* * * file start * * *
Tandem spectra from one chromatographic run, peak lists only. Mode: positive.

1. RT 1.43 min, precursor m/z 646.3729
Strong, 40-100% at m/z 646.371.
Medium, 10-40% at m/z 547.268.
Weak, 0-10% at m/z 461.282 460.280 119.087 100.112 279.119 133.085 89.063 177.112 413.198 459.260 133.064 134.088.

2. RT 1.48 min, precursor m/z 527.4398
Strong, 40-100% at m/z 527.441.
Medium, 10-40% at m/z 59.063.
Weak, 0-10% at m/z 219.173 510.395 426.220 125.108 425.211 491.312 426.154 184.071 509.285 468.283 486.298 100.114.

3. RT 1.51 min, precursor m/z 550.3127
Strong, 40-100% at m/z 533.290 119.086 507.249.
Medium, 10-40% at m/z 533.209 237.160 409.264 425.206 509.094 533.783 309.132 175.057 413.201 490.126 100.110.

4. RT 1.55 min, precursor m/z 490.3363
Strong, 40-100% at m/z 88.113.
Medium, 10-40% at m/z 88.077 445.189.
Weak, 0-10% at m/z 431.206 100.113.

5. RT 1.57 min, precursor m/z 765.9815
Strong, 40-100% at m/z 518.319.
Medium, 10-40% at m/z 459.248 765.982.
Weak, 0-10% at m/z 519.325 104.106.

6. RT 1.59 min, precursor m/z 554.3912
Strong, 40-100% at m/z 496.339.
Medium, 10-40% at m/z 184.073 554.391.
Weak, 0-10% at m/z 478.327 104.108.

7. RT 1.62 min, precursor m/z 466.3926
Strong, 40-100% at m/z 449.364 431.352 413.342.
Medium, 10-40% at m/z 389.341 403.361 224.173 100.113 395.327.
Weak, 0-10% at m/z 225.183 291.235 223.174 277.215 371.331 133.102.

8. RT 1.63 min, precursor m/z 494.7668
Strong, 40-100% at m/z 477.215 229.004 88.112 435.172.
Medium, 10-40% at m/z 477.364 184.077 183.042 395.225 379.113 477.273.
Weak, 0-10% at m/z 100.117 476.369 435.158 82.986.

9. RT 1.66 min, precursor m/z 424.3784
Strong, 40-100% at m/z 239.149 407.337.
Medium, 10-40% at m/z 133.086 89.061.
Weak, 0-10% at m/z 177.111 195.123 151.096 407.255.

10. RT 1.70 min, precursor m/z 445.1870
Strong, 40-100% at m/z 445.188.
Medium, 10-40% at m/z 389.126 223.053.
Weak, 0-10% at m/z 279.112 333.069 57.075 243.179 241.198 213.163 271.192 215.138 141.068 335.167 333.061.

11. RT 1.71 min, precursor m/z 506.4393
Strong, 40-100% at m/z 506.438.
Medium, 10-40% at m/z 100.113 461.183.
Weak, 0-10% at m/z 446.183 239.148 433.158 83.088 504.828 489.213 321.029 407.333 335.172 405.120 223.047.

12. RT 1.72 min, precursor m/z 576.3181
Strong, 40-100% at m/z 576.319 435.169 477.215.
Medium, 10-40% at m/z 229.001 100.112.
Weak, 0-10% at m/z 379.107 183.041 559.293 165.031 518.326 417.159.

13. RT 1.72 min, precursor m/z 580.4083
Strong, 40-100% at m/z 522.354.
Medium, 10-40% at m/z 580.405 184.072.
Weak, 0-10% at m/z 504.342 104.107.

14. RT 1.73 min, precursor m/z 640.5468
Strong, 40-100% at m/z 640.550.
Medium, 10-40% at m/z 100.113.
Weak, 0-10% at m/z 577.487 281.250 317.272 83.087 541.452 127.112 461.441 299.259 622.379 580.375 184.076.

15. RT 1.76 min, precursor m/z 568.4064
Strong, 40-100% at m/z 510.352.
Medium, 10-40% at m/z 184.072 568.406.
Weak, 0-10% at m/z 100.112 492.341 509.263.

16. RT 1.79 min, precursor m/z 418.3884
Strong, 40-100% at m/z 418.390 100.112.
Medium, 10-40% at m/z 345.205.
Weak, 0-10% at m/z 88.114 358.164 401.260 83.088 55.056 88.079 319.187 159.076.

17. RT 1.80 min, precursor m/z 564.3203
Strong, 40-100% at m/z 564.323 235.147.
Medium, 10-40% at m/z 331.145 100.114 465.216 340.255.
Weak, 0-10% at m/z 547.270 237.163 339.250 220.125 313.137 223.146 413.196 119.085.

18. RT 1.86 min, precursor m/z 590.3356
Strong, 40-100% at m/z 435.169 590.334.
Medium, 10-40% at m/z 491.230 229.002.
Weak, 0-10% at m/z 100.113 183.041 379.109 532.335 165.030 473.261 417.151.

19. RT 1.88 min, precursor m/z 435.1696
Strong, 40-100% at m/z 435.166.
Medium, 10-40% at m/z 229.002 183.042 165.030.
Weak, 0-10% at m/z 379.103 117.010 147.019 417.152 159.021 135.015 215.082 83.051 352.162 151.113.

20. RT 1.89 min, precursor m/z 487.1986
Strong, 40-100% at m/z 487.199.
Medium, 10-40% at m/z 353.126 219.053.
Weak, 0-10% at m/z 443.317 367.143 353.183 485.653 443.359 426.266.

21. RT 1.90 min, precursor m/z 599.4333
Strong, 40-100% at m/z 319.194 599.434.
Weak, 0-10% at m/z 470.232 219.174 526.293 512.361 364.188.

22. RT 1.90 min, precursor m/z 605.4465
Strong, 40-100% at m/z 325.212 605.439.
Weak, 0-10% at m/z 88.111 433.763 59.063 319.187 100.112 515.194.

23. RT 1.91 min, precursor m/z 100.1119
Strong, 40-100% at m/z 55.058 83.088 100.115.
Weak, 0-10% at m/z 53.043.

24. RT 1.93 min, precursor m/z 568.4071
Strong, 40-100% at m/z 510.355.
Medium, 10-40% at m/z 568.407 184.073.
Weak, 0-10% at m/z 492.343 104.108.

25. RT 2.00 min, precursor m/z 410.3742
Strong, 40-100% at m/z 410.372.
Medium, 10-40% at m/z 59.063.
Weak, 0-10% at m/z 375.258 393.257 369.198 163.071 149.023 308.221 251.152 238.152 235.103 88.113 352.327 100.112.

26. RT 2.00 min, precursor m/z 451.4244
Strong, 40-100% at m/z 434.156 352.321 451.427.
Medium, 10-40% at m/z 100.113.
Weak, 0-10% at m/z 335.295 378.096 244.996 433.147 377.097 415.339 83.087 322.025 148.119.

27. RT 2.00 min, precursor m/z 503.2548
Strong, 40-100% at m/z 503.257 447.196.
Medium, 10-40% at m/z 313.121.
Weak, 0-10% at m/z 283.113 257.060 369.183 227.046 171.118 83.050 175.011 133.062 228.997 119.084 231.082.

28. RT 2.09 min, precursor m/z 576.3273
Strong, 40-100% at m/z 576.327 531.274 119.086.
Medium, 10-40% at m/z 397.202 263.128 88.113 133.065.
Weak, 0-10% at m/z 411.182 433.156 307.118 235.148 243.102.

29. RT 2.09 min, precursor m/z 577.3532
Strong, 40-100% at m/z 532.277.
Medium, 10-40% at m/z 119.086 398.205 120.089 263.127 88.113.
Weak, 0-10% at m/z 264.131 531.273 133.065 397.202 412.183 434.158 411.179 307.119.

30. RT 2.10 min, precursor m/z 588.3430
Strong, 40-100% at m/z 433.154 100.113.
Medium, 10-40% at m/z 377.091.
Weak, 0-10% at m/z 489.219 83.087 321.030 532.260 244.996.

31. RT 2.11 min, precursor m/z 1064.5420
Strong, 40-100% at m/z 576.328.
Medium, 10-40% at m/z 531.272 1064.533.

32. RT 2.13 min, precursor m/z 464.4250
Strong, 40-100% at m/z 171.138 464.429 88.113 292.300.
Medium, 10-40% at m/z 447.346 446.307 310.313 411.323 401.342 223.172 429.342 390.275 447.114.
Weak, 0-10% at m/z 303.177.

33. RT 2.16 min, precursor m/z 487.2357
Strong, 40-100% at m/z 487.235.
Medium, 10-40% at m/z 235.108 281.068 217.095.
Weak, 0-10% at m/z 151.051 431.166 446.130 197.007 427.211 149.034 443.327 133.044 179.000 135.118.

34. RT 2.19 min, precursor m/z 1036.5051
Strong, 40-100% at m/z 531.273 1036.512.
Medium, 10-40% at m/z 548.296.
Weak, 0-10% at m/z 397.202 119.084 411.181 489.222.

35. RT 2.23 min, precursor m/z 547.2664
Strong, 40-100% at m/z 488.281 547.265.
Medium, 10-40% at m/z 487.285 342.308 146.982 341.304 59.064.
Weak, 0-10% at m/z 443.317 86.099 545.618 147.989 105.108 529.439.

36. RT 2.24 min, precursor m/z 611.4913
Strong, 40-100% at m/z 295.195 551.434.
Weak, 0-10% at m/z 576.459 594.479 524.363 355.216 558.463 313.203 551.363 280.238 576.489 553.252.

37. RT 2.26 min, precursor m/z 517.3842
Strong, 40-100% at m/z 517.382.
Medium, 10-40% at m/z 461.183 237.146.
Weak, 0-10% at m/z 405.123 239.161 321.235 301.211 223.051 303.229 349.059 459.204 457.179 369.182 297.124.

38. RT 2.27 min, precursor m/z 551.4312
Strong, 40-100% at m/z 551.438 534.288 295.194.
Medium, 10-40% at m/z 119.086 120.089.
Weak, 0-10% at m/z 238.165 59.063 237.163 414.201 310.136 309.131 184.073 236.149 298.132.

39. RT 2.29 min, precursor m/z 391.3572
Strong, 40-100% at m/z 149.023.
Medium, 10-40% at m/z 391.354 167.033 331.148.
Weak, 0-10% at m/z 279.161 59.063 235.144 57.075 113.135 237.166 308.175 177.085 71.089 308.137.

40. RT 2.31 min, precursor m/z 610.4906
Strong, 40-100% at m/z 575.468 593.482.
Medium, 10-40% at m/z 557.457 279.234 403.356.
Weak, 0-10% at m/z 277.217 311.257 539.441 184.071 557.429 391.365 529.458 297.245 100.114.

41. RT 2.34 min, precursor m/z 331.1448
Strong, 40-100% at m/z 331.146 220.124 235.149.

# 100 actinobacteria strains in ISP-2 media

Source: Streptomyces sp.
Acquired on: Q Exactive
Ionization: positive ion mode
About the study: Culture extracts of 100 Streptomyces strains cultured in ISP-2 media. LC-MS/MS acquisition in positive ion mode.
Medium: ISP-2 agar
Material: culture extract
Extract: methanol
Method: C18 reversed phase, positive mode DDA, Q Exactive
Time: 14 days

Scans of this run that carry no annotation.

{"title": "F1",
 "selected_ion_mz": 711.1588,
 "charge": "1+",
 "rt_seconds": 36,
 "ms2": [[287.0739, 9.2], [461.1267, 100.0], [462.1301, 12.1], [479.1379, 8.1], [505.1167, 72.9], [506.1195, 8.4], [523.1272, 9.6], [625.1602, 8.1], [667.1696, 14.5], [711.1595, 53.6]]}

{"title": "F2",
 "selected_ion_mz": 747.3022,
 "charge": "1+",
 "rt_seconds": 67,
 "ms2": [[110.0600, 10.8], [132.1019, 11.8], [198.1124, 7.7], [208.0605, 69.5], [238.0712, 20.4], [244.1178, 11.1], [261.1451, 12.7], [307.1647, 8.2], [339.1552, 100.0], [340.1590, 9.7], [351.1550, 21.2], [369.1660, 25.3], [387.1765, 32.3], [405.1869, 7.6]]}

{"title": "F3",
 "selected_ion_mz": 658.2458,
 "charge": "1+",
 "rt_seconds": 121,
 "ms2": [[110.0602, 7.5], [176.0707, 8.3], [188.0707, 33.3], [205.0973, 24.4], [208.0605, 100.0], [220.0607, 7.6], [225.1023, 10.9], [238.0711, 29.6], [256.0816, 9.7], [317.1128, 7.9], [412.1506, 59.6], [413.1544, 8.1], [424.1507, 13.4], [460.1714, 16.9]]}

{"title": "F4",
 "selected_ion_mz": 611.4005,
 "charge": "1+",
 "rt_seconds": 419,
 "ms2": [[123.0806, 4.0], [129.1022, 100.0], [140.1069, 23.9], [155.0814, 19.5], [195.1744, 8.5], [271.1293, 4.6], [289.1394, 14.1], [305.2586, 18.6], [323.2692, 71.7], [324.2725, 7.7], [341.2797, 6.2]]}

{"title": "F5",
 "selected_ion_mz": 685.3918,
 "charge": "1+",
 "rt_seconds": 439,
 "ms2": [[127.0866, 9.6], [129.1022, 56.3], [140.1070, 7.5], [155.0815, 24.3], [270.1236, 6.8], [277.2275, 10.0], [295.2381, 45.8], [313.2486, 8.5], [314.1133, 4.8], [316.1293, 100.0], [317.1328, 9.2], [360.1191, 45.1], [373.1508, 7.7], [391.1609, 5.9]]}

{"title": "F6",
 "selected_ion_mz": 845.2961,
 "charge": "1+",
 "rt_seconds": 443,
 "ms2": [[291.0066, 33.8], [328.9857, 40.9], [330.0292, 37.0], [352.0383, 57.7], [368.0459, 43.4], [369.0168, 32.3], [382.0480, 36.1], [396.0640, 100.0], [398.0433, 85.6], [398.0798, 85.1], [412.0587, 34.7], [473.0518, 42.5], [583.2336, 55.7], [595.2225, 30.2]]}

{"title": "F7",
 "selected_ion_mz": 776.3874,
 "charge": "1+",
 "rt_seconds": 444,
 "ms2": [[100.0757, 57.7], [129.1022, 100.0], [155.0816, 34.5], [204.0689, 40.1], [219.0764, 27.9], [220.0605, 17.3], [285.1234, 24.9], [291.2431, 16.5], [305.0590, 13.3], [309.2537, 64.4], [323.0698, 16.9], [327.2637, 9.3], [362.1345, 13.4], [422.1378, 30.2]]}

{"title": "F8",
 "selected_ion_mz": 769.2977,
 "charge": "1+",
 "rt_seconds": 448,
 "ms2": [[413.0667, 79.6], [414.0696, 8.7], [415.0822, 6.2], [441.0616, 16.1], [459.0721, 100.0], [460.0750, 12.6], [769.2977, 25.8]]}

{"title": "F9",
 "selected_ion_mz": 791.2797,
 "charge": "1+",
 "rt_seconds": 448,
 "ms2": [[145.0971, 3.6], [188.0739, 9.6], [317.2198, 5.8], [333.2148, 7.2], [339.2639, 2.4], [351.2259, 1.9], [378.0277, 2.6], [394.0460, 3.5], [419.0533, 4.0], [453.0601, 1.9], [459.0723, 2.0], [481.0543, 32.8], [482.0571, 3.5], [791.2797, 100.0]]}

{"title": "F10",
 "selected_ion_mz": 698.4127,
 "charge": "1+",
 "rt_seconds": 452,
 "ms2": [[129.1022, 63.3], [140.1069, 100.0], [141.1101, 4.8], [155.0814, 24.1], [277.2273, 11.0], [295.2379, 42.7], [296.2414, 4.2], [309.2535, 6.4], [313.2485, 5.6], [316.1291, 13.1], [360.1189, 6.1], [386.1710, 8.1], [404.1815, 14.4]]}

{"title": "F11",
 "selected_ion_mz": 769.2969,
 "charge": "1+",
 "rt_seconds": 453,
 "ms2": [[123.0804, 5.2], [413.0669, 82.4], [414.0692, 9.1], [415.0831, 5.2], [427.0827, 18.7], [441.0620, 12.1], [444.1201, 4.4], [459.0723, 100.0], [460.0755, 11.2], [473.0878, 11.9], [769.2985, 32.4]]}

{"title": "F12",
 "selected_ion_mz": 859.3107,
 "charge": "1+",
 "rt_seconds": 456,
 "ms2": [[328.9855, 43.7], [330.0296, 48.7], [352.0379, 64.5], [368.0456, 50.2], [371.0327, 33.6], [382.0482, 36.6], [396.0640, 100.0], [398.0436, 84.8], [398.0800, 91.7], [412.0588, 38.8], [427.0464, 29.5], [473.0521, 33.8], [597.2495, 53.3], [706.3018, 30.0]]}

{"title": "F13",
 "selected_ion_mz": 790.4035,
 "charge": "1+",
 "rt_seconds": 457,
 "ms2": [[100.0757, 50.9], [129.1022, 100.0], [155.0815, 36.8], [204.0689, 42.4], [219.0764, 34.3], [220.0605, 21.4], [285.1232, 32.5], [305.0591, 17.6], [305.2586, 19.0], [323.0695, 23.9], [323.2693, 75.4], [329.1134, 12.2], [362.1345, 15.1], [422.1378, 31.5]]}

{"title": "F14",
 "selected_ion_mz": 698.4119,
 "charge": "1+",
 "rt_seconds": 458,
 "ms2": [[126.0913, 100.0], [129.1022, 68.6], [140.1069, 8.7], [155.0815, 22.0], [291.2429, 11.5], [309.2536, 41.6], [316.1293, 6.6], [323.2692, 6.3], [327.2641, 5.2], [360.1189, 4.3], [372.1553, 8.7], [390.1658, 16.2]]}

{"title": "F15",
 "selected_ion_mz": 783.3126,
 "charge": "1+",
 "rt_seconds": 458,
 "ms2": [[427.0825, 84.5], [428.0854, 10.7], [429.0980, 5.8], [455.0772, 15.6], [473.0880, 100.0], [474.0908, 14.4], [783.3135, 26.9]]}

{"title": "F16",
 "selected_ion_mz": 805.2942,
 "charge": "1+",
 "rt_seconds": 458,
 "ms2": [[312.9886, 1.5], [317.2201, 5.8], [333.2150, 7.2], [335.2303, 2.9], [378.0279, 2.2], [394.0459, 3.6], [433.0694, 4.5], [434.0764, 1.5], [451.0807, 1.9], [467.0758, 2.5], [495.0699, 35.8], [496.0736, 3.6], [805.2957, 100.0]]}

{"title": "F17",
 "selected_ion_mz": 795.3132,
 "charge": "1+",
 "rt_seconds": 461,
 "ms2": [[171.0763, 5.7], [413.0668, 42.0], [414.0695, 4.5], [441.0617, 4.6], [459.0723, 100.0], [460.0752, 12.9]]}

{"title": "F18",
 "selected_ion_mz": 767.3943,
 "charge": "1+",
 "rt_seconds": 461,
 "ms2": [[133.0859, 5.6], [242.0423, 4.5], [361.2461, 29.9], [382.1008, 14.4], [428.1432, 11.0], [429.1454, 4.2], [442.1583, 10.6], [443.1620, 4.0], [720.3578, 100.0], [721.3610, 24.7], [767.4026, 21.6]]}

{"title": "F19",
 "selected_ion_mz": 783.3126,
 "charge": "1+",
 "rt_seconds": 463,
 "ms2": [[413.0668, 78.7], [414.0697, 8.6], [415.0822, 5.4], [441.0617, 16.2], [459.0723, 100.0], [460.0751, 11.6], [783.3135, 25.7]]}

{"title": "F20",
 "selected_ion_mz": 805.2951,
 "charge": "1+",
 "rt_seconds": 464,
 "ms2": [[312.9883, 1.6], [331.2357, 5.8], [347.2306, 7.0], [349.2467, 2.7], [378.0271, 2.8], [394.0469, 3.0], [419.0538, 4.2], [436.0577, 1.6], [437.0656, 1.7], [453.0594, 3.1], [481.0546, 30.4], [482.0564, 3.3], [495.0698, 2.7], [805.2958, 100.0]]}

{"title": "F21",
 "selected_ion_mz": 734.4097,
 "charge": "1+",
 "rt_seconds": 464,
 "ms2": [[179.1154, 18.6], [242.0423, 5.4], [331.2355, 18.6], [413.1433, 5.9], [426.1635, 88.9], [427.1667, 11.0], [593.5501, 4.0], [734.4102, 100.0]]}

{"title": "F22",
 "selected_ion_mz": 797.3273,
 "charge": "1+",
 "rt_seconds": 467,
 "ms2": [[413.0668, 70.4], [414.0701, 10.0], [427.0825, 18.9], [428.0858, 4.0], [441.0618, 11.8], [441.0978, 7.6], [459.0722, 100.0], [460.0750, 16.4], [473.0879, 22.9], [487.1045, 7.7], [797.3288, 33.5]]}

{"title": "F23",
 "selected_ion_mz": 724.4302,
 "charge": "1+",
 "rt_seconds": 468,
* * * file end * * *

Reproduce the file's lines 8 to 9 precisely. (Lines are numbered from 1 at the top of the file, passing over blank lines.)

Medium, 10-40% at m/z 59.063.
Weak, 0-10% at m/z 219.173 510.395 426.220 125.108 425.211 491.312 426.154 184.071 509.285 468.283 486.298 100.114.